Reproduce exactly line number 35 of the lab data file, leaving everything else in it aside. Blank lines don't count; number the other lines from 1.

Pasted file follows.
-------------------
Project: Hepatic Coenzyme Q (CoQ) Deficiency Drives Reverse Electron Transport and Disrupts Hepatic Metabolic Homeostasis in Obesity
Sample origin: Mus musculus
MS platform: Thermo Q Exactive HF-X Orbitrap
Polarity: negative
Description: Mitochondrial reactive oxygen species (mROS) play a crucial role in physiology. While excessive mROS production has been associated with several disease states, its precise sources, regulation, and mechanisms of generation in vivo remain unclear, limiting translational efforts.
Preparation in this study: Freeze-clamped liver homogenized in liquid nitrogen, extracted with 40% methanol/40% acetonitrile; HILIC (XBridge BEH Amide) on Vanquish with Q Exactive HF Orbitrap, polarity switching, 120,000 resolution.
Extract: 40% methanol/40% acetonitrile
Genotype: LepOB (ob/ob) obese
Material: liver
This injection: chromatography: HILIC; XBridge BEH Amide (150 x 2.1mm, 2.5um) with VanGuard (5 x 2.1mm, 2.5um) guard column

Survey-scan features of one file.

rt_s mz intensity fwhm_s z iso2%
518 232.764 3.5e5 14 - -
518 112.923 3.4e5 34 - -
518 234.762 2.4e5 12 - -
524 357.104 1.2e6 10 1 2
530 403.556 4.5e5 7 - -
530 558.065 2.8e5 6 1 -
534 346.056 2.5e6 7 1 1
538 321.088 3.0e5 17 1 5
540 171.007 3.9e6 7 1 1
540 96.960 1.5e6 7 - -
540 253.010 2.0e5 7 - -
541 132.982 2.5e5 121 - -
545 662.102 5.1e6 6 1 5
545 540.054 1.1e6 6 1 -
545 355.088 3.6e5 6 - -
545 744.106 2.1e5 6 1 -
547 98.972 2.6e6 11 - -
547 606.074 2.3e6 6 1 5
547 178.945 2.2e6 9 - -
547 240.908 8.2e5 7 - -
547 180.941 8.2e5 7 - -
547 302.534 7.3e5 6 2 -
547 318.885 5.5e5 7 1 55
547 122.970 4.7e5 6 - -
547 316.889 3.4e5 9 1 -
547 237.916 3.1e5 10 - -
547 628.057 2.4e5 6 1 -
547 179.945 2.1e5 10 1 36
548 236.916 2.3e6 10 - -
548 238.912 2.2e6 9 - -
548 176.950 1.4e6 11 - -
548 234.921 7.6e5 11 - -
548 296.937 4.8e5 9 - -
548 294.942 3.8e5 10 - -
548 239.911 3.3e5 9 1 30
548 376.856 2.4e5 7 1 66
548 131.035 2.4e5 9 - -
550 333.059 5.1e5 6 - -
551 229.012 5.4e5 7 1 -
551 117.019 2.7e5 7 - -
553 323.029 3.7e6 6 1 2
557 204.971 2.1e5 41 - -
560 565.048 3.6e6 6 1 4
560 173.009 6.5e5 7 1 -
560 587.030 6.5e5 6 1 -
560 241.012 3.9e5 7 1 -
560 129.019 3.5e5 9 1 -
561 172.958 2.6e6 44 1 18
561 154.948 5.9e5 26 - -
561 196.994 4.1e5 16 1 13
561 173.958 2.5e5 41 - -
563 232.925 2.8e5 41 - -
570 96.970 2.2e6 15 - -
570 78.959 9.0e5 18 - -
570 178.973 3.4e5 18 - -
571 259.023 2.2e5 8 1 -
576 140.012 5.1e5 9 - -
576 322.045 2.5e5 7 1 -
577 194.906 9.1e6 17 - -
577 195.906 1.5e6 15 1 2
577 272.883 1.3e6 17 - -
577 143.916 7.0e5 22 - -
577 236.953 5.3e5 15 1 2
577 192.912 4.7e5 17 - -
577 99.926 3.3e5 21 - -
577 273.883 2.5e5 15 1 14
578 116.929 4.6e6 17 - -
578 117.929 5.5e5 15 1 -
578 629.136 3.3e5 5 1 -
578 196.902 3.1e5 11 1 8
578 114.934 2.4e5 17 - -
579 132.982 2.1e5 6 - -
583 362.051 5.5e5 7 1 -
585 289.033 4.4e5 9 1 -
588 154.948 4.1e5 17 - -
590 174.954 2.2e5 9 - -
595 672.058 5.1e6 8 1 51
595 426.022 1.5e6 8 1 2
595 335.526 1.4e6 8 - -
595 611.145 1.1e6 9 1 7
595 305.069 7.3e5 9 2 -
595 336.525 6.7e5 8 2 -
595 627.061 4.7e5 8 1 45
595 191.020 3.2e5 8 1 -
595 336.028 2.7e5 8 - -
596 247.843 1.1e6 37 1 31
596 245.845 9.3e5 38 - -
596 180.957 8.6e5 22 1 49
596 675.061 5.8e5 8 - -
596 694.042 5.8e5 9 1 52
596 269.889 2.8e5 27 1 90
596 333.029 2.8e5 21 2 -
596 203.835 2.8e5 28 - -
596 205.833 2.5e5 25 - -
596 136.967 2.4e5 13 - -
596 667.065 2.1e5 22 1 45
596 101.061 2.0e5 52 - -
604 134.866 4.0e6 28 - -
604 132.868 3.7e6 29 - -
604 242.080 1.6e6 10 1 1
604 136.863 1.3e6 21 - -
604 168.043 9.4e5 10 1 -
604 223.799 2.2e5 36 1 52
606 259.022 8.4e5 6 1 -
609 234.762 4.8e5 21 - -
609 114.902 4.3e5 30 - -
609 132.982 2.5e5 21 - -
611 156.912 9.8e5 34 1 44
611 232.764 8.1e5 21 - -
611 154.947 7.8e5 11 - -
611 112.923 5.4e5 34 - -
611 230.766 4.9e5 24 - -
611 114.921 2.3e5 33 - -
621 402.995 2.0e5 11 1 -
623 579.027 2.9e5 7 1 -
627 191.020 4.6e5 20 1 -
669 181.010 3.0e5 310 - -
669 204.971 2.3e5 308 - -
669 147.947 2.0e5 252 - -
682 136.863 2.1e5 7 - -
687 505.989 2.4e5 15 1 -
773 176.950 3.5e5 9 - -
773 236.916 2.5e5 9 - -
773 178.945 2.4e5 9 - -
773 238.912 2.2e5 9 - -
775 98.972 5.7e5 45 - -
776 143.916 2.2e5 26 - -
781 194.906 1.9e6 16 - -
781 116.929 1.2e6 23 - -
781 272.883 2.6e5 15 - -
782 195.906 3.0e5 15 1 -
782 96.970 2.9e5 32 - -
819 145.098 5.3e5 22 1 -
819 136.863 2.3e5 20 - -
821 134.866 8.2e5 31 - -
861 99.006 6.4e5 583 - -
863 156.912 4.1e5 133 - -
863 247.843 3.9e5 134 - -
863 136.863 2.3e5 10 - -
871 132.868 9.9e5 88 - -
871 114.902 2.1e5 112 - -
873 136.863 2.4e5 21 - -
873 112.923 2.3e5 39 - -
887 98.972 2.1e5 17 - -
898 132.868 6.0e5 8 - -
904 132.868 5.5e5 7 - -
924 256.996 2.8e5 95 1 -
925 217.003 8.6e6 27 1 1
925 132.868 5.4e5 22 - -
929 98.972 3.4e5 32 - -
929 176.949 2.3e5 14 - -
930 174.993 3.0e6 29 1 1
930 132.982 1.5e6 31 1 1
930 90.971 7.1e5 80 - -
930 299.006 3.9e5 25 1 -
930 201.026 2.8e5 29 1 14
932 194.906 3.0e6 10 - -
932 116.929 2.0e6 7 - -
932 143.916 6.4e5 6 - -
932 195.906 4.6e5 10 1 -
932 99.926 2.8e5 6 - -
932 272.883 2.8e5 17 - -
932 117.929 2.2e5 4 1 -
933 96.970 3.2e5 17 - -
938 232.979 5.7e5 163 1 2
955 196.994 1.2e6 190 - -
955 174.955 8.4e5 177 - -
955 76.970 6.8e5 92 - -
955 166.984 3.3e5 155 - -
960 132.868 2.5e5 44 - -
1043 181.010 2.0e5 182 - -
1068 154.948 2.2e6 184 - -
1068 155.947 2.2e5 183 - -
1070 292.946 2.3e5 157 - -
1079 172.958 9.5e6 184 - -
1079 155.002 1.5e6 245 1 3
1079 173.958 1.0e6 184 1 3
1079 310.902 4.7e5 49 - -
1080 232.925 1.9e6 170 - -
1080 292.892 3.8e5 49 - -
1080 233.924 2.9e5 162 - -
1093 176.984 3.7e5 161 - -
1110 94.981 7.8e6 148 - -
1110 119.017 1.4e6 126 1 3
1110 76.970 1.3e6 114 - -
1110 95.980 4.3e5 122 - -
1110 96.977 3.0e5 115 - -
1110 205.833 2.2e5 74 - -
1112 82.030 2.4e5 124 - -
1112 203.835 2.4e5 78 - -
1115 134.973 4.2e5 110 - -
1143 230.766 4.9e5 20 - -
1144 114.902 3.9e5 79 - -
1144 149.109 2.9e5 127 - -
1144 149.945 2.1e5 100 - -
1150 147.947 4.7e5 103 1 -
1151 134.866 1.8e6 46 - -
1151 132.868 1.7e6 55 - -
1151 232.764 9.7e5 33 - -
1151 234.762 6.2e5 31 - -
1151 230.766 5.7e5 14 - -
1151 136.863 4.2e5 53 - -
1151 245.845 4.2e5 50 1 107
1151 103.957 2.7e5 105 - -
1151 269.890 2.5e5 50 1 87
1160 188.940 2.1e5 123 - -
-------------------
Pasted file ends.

547 318.885 5.5e5 7 1 55